Another key piece of advice is to support and work closely with your agent. Make the effort to go to Russia and join them for appointments with customers. This will give you the chance to experience the market, as well as visit customers on a personal level which creates brand loyalty. It is recommended to go out and visit 1-2 times a year spending at least 4-5 days.

How to get there and where to go

In terms of getting your VISA, it is recommended that you get a visitor VISA, unless you are beginning to visit quite regularly then it is suggested that you apply for the business visa. If you are on a visitor Visa though you must not carry samples or you will be stopped. These should be sent separately in advance of your trip.

The UK government has no funding for UK companies looking to export to Russia at present. They can be helpful in terms of getting a company into the country, the Moscow Department of International Trade office can also help with contacts but there is no official support. However, depending what region your office is situated in, you might find there are other forms of funding available via a different source.

Holidays in Russia

Holidays in Russia are taken very seriously, so it is key to note that you shouldn’t expect anything to happen during these times. It is recommended that during January you should avoid doing business for the first two weeks as Russians work until 31st December as their Christmas is celebrated on the 7th January so many holidays are taken during this month. Other key holidays to note are:

  • International Women’s Day, which is a public holiday on the 8th March -  this is actually huge in Russia every woman will receive flowers and it is recommended that you send special messages and treats to your female clients and partners.
  • Men’s day (not a public holiday) on the 23rd February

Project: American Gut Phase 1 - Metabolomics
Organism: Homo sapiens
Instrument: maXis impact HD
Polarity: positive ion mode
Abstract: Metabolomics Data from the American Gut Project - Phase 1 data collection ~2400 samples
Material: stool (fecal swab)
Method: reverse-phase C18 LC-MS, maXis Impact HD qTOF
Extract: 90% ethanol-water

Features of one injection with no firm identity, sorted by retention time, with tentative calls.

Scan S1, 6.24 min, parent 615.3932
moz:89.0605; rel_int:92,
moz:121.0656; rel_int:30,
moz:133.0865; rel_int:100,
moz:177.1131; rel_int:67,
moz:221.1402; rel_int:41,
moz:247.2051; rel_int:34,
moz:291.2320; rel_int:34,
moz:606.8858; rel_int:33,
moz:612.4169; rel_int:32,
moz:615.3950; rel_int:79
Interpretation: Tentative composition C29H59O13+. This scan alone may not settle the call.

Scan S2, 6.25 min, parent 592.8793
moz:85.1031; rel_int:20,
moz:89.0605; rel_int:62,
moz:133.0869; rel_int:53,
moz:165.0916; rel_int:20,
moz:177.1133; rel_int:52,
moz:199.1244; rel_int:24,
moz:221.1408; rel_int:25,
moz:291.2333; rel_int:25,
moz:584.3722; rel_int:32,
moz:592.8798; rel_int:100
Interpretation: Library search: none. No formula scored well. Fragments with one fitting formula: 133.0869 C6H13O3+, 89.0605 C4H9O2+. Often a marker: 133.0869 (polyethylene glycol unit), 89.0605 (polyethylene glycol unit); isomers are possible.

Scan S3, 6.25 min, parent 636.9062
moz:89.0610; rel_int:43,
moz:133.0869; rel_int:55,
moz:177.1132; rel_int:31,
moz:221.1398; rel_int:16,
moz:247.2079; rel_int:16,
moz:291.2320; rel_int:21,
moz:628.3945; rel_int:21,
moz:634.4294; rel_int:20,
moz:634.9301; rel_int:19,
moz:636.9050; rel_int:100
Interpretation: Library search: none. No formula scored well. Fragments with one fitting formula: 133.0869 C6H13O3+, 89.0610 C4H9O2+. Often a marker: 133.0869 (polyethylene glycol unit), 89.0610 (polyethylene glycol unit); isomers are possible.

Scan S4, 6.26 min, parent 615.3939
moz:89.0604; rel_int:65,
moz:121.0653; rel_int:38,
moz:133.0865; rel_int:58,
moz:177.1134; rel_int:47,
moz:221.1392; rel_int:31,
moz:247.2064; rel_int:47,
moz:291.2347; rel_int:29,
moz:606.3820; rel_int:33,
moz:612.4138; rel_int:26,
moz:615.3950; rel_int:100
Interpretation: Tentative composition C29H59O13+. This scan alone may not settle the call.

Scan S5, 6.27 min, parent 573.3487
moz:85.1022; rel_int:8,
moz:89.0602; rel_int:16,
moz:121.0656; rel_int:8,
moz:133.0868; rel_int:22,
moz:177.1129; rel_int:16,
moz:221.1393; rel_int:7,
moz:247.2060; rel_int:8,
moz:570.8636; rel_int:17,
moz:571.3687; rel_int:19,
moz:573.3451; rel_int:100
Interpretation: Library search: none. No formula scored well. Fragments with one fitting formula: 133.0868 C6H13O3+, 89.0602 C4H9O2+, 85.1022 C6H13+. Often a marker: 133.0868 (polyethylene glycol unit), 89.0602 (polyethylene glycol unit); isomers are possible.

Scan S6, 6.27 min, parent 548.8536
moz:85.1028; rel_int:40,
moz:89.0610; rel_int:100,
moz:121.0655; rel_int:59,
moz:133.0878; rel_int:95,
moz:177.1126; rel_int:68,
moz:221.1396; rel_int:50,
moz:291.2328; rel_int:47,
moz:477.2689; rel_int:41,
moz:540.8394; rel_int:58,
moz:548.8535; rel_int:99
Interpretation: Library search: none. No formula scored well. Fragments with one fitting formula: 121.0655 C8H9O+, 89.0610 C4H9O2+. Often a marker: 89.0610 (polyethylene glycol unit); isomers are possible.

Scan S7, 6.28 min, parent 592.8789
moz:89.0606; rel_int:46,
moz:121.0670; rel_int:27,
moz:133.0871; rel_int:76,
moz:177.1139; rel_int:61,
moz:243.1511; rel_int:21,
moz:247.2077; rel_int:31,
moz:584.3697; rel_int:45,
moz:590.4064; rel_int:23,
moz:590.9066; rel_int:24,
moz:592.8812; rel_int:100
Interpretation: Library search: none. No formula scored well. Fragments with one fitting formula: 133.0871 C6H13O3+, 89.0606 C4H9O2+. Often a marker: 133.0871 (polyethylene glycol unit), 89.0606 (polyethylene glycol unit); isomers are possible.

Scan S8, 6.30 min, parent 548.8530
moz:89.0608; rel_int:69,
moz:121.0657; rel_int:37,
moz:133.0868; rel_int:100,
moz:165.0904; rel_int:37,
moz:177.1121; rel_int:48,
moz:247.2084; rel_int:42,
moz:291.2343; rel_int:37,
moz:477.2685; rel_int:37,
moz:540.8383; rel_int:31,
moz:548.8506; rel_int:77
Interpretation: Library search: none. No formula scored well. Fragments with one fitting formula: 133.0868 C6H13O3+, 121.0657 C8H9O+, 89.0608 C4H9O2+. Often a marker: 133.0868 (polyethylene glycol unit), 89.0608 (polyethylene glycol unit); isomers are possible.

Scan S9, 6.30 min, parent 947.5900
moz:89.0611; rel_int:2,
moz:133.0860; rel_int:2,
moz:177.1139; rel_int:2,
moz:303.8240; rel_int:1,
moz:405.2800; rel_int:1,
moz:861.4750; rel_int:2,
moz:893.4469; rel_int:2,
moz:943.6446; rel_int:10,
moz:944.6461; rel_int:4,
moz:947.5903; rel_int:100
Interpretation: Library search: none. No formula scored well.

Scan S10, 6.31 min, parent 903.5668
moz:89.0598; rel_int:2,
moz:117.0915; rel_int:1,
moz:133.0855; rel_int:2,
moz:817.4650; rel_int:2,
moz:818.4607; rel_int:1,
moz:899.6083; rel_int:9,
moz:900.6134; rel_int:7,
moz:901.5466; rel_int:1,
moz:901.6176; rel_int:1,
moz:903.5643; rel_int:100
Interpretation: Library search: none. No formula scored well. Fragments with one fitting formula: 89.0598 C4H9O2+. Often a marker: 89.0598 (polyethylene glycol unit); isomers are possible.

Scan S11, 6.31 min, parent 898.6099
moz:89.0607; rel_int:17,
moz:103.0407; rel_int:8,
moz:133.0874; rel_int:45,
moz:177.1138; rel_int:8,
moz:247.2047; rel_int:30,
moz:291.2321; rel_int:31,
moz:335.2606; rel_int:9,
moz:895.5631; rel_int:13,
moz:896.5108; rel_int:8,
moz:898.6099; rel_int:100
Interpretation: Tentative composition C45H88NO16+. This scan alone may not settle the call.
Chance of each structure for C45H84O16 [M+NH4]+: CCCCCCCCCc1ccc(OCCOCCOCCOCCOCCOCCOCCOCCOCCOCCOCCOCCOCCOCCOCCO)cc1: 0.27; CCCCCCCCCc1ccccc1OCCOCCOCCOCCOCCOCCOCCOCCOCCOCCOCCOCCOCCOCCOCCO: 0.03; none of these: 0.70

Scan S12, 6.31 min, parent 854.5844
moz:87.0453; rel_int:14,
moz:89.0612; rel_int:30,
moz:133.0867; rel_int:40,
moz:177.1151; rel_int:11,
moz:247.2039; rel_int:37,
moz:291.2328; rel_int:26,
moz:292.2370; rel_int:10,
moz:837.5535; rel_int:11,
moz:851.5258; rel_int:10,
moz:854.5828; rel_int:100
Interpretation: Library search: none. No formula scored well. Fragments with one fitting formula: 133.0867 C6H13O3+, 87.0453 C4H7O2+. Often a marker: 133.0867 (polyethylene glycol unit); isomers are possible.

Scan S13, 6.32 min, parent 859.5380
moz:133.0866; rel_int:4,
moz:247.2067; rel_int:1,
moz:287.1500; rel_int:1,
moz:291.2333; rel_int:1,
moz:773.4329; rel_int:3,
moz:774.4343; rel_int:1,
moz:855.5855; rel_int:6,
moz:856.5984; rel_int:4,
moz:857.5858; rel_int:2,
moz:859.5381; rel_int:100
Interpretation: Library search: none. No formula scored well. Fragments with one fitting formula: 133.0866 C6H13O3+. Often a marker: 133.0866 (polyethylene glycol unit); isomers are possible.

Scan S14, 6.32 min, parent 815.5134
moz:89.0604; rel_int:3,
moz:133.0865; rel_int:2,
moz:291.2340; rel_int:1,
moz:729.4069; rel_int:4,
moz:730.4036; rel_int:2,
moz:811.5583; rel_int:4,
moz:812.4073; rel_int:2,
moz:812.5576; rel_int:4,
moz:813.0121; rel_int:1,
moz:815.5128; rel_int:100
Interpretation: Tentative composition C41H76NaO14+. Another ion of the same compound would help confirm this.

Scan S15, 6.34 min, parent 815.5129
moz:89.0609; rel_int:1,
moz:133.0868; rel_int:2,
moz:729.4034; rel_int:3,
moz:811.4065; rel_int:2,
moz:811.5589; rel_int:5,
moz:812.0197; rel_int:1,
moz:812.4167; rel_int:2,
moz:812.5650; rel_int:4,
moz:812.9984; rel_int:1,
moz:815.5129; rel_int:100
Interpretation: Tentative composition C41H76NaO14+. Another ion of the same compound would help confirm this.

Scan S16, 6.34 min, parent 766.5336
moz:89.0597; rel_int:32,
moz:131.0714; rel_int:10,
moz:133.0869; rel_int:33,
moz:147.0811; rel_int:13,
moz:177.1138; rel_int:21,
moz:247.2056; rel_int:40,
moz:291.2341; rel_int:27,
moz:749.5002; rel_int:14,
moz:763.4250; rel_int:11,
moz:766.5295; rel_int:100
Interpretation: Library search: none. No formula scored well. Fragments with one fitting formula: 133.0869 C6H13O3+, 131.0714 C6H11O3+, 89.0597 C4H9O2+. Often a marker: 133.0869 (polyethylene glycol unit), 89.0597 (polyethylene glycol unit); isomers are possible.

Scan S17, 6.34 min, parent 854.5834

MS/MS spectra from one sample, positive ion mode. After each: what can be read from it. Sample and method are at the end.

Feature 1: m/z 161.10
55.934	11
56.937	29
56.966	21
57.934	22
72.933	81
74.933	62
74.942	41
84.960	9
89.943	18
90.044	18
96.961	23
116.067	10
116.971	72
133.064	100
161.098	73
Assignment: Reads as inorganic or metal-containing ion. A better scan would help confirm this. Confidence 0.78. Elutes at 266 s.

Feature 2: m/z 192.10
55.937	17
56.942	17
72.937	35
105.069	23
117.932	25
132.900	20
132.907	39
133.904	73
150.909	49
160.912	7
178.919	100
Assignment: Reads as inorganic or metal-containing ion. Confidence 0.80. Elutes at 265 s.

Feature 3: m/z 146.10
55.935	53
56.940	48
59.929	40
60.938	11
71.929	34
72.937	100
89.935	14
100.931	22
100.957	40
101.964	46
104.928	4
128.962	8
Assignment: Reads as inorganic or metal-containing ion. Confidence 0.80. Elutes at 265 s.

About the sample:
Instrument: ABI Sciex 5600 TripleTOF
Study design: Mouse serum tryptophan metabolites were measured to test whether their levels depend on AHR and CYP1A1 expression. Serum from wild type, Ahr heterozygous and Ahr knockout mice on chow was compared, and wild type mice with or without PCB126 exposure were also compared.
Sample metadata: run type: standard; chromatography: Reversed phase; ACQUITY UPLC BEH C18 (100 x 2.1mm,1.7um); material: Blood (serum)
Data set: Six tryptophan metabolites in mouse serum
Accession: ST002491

Like the UK, July/August is a very slow time of business in Russia, on the 31st May all schools and universities break up for a 3-month holiday opening 1st September. Therefore, businesses tend to slow down the last two months of the holiday. The best time to do business would be from September, as everyone is back at work.

Digital Russia

Despite their lack of interest in websites, Russians are very active on social media; Facebook, Instagram and Twitter. You will find businesses there “retweet” or “re-share” a lot of visual content on their social media platforms. If you want volume, feature loads of images for people to remember your brand name. The best way to advertise your products is through social media, where you can get better value for your money. There are not many magazines in Russia where advertising is effective or recommended. Printed leaflets, catalogues and books as stated are also an effective way to advertise your product, as these can be picked up from showrooms.

The overall feel of the market seems open and efficient with a definite interest in British manufactured and designed product. It is essential that you scope the market before entering as there is a lot of competition. Your visit can help you identify where you can potentially locate your showroom, attend some of the shows in Russia and meet potential customers.

The current news and media stories may make this market seem like a scary prospect, but the everyday Russians are just like you and I and probably speak better English!

For more information on the Russian Market, contact Natasha on

For information and contacts at the Moscow DIT office contact Sue on